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The Cadillac Escalade has high hopes

By Marc Stengel

APRIL 12, 1999: 

And he dreamed, and behold a ladder set up on the earth, and the top of it reached to heaven: and behold the angels of God ascending and descending on it.

--Genesis 28:12

And, lo, it came to pass that Cadillac, for the first time since its own genesis 96 years ago, begat a truck, and Escalade was to be its unsubtle name.

It's tempting to believe that ebullient Cadillac dealers are the ones scampering up and down the Jacob's ladder of salvation that Escalade suddenly represents for them. Last year, with its luxury car sales essentially flat, General Motors' Cadillac Division faced the very real prospect of ending the year with fewer overall sales than Ford's Lincoln Division--for the first time in the history of their arch-rivalry. Lincoln's sales surged an impressive 12.5 percent in '98, owing to the 43,859 customers who flocked to its Navigator super-deluxe SUV.

As fall approached, Cadillac trailed Lincoln by some 5,000 units--until the '99 Escalade fell from the heavens and tallied a precious 5,192 sales in calendar-year '98. It was enough: Caddy eked past Lincoln by a scant 222 units to end the year with 187,343 sales. For '98, Cadillac Division sales were up just 2.6 percent overall; Escalade's portion of that total was 2.7 percent.

There's a sneaky little secret regarding the Escalade that many people don't yet know. It's not the fact that trucks in general are the automakers' potent weapon-du-jour for ratcheting overall vehicle sales to irrationally exuberant levels. And it's no longer hush-hush that Cadillac ambushed its own sibling, GMC Division, by interfering with the promise that GMC's Denali would be GM's sole, luxury-larded, ne plus ultra SUV. The real secret is that Escalade banished Denali to penultimate status by refusing to give customers the one thing they expect most: an options list.

For the one-and-only price of $46,525, an Escalade customer acquires every factory-installed goodie, gadget, and gewgaw that it's possible to imagine pasting onto an SUV. Your salesman may yet importune about dealer-installed extras like brush guards, undercoatings, maybe even those cheeky little "blue dots" for your brake-light lenses. As far as the factory goes, however, Escalade represents a no-haggle, one-size-fits-all package raised to new heights of ostentation.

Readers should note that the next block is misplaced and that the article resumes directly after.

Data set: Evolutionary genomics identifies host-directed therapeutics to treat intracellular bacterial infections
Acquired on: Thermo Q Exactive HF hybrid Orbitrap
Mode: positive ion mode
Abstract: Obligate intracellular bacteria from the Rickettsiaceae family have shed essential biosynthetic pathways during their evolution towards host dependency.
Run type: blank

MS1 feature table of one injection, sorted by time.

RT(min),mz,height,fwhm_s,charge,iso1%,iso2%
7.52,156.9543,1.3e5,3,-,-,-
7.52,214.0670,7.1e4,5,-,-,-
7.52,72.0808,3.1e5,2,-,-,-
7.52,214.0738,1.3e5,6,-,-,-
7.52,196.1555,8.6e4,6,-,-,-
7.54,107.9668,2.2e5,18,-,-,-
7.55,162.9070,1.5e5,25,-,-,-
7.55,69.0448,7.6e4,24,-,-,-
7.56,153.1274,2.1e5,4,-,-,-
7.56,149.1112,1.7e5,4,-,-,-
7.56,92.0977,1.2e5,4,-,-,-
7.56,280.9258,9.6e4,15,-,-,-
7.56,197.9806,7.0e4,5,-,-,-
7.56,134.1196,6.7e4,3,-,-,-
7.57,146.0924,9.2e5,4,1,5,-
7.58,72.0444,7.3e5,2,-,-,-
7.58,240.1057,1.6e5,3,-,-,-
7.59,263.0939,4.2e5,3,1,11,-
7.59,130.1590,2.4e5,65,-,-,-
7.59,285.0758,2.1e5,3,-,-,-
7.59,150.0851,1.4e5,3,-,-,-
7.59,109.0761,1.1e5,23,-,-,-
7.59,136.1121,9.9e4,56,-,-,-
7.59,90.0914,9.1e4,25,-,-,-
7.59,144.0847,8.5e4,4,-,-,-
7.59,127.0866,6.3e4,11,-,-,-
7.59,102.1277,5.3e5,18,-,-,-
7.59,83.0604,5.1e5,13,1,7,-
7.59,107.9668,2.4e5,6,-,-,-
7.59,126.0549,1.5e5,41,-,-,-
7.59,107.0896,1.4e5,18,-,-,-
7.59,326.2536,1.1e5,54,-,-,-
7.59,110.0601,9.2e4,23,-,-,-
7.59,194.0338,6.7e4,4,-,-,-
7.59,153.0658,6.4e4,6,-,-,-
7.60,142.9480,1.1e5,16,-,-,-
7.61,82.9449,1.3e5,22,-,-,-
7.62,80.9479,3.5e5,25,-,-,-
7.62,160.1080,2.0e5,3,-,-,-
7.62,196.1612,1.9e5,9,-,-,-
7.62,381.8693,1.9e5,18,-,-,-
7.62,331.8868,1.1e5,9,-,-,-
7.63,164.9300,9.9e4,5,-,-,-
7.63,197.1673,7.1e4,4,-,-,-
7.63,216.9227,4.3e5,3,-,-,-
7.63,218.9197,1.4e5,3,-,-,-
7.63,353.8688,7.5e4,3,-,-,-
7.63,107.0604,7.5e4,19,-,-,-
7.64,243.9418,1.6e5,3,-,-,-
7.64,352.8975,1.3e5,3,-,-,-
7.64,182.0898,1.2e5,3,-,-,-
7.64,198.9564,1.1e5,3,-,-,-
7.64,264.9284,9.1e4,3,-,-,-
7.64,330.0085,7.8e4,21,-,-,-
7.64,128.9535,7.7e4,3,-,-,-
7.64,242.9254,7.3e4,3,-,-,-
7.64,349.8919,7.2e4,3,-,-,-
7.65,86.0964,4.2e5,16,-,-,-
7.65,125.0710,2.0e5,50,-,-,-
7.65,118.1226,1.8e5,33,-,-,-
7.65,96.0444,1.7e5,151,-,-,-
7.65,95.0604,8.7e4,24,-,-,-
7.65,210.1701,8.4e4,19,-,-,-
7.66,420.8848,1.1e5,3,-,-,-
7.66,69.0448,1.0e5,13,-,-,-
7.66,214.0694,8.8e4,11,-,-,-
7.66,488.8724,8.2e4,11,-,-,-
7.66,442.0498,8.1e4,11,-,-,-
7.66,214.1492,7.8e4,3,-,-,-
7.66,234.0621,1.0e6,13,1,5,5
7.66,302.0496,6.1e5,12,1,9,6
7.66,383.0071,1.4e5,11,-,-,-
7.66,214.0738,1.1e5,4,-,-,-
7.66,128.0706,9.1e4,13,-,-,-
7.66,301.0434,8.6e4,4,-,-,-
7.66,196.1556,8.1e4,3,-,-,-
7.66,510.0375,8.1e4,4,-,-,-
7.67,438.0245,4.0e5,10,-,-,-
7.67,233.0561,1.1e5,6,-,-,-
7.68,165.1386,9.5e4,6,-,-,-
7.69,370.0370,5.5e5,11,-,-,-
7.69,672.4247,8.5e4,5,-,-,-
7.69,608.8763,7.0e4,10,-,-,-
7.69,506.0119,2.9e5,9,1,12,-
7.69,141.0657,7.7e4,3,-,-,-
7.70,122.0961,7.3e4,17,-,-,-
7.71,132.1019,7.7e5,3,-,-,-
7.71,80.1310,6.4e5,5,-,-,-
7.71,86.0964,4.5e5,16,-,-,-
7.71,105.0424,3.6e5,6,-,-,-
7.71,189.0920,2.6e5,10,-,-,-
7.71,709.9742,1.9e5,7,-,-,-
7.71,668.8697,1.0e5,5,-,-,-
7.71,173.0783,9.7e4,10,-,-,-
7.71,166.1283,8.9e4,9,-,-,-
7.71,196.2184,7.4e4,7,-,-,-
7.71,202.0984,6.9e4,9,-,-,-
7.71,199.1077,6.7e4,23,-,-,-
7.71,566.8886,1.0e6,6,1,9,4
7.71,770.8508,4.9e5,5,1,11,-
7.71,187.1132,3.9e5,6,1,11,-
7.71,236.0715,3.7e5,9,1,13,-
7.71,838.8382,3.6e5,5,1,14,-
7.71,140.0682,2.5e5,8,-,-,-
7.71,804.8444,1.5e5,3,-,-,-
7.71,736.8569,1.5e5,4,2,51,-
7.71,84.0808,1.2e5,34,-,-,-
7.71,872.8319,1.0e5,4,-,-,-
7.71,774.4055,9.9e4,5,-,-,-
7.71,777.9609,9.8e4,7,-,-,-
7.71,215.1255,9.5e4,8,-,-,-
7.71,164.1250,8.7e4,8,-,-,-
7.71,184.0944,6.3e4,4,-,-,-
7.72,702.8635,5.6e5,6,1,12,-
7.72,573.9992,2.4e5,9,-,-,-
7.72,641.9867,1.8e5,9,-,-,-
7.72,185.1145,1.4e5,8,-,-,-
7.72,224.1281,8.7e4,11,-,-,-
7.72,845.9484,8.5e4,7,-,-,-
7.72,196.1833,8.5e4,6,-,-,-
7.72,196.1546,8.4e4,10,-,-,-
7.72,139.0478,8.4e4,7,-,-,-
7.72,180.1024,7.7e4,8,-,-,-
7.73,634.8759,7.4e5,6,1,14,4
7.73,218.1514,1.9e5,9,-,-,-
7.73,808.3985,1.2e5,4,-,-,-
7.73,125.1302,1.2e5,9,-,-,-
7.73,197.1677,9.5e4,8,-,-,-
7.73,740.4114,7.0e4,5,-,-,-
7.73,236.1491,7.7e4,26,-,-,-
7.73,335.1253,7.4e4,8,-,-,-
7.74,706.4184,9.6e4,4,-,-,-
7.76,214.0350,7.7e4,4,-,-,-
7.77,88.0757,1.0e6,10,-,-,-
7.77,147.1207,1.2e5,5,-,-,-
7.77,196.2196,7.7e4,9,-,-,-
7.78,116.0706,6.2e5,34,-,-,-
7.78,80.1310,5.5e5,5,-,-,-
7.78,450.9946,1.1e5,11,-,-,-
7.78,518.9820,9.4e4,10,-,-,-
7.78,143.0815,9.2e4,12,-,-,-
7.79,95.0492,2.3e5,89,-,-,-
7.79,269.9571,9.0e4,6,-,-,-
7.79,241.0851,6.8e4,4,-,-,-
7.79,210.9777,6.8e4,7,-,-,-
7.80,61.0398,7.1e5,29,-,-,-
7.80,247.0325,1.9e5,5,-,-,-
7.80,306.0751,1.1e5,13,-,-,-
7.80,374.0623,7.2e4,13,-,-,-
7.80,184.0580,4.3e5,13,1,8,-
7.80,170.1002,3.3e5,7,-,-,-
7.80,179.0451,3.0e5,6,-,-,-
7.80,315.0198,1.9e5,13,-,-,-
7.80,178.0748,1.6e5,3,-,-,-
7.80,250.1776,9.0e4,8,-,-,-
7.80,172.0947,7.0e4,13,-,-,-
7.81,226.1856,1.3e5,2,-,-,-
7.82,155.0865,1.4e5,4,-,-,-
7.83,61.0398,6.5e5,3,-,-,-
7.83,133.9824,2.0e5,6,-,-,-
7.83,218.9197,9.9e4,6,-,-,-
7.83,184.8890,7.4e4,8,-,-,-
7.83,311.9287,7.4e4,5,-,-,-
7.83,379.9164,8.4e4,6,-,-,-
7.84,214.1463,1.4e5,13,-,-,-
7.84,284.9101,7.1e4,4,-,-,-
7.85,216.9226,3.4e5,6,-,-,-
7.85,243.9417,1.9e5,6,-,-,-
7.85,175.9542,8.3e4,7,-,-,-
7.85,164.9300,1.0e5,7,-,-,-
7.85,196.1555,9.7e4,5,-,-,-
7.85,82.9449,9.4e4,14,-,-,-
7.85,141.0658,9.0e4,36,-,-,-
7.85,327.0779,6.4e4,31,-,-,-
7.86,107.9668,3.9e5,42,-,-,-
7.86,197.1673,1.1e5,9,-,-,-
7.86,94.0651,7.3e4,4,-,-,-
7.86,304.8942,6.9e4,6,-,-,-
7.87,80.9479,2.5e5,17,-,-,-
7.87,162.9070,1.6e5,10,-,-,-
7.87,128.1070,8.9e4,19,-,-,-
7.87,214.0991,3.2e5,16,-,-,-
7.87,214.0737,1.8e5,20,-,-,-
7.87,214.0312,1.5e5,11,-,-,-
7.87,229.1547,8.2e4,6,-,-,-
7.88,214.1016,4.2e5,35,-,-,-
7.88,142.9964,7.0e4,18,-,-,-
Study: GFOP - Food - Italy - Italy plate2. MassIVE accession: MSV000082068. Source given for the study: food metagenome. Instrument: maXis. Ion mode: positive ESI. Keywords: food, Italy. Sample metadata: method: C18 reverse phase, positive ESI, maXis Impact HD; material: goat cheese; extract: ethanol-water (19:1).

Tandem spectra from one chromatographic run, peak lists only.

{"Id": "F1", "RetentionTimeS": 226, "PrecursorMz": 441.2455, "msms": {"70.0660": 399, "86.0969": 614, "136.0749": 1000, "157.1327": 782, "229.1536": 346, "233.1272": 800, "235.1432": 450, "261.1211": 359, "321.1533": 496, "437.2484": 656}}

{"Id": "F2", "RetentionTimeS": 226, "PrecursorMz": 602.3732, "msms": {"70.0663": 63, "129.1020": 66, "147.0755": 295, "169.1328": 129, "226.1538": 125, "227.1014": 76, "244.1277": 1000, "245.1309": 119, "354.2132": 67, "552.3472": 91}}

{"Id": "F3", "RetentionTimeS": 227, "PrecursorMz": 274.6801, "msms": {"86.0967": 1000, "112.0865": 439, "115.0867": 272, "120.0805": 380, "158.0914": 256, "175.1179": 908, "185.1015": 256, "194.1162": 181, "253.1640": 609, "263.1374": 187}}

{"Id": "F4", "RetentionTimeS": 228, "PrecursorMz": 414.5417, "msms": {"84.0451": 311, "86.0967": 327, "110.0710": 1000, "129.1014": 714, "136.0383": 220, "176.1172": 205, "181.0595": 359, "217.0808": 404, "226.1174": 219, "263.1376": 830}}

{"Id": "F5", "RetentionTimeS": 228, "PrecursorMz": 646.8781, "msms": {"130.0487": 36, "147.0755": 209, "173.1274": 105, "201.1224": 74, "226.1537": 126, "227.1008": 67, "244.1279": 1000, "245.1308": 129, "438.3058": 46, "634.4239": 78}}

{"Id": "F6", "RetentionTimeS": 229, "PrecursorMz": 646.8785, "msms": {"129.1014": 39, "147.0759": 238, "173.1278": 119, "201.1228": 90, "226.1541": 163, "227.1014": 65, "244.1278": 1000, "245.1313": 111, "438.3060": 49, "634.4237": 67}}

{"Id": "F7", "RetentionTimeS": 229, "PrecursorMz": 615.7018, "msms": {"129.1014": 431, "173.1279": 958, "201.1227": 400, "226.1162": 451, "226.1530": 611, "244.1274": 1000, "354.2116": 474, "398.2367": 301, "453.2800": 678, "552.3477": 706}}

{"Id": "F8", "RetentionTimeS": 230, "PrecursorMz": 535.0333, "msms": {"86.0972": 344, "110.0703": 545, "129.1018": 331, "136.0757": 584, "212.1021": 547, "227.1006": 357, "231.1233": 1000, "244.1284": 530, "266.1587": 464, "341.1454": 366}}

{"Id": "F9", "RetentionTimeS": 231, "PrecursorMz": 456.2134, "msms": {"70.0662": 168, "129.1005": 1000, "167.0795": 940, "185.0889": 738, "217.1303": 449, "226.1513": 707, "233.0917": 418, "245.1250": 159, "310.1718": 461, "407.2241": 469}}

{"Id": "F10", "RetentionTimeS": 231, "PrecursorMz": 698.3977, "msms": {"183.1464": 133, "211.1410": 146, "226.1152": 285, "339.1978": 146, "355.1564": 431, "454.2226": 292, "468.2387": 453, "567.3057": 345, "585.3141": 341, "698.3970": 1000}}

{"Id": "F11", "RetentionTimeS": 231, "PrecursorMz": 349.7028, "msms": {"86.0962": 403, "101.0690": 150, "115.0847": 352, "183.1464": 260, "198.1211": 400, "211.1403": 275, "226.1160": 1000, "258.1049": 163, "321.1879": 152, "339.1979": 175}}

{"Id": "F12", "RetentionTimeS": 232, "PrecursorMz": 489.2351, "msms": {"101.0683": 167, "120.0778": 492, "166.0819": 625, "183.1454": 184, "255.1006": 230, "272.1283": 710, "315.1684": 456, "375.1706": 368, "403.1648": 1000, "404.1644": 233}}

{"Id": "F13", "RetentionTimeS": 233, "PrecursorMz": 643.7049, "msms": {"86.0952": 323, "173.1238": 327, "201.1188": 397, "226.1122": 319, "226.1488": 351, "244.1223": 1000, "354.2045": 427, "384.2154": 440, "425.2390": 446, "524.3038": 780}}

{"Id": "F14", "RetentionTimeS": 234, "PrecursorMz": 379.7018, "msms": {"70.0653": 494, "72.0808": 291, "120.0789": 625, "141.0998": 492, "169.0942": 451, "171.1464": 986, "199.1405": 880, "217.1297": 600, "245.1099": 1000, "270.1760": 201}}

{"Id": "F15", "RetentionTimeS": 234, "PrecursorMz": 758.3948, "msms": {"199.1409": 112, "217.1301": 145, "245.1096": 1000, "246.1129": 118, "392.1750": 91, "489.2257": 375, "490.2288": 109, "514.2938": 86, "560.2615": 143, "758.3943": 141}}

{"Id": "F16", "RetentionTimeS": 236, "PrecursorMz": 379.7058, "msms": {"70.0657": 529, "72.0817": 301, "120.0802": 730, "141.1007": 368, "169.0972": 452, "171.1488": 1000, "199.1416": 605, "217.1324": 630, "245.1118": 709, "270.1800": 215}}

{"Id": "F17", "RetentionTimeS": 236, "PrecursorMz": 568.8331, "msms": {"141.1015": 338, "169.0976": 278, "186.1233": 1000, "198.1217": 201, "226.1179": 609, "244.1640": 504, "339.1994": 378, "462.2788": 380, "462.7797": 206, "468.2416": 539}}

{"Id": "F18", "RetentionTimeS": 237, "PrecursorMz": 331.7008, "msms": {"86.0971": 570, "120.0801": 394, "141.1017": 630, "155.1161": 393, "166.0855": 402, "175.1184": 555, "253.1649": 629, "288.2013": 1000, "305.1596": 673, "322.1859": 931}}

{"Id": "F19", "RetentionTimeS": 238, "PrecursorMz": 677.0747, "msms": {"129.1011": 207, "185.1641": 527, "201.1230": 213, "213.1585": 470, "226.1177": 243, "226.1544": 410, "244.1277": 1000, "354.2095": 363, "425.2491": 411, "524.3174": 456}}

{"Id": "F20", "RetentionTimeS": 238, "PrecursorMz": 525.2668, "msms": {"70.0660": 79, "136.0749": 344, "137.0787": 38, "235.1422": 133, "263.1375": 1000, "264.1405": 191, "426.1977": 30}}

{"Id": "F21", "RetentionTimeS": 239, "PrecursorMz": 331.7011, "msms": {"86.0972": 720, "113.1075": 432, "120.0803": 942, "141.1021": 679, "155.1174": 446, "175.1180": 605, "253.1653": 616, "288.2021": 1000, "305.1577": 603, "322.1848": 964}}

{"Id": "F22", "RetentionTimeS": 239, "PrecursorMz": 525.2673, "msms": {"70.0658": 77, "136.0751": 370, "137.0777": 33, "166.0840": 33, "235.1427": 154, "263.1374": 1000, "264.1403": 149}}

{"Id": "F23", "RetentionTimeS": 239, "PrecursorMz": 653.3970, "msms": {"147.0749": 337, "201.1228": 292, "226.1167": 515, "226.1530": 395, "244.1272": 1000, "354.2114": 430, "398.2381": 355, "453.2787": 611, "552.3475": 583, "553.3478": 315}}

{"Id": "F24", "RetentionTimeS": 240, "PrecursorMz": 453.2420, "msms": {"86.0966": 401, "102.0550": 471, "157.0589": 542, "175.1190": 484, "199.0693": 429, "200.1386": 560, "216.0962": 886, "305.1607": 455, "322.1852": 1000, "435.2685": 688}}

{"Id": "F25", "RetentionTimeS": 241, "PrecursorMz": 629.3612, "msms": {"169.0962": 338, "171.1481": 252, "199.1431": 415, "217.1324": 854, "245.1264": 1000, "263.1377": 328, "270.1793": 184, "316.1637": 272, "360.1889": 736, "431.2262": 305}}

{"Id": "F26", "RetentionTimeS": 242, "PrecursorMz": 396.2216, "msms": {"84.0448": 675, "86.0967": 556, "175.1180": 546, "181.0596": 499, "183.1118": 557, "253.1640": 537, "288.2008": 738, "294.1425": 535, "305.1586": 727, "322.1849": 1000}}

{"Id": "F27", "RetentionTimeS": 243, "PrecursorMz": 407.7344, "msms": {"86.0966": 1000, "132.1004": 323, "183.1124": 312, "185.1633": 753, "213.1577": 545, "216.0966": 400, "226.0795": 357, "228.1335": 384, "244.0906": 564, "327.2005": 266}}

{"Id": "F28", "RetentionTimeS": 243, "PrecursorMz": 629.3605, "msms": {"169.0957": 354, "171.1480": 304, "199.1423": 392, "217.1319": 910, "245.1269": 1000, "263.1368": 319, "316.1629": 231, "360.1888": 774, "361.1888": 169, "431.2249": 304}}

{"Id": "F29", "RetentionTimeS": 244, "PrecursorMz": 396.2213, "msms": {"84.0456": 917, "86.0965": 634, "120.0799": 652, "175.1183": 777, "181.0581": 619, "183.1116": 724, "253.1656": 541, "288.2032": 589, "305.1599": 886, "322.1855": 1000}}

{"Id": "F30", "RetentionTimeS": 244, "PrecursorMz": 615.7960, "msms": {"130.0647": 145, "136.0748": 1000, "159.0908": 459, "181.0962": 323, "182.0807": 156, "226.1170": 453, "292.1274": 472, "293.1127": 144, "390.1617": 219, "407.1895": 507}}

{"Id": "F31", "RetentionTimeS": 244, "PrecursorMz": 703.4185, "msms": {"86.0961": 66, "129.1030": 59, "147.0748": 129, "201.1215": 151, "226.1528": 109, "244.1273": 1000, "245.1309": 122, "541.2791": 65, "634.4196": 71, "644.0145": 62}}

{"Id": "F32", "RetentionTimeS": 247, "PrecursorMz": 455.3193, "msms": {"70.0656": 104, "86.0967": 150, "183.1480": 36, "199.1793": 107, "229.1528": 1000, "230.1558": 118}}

It's actually a challenge to describe such a beast, but here goes: Rides like a truck, thanks to a basic design it shares with the lowly Chevrolet pickup and Tahoe SUV. Floats like a boat, thanks to an immense 5,573-lb. curb weight perched on cushy springs and giant P265/R7016 all-season tires. (Impressive as it is, the speed-sensitive steering system fails to eliminate Escalade's nautical demeanor over the road.) Thanks to a premium Bose sound system, Escalade does a fair job of impersonating a mobile concert hall, appointed all in leather and striped with Zebrano wood accents.

Of course, there's a remote garage-door opener, an auto-dim rearview mirror, air-conditioning (of plebeian manual variety, surprisingly), heated seats (front and rear), and accessory power jacks galore (which conveniently retain current after the ignition is off). Four-wheel ABS brakes (front disks, rear drums) combine with a proprietary AutoTrac all-wheel-drive system to deliver versatile stop-'n'-go performance over a variety of road conditions. The system features two-wheel (rear) drive for clear roads and, in a departure from many luxo-SUVs, a grunt-level, low-gear four-by mode for really gooey and icy conditions. Best of all, however, is an automatic, slip-sensitive, all-wheel-drive setting that shuttles back and forth between rear-drive and all-drive as wheel sensors dictate. It's just the thing for the typical pseudo-sport who knows where he or she is going but doesn't really want to bother about the mechanics for getting there.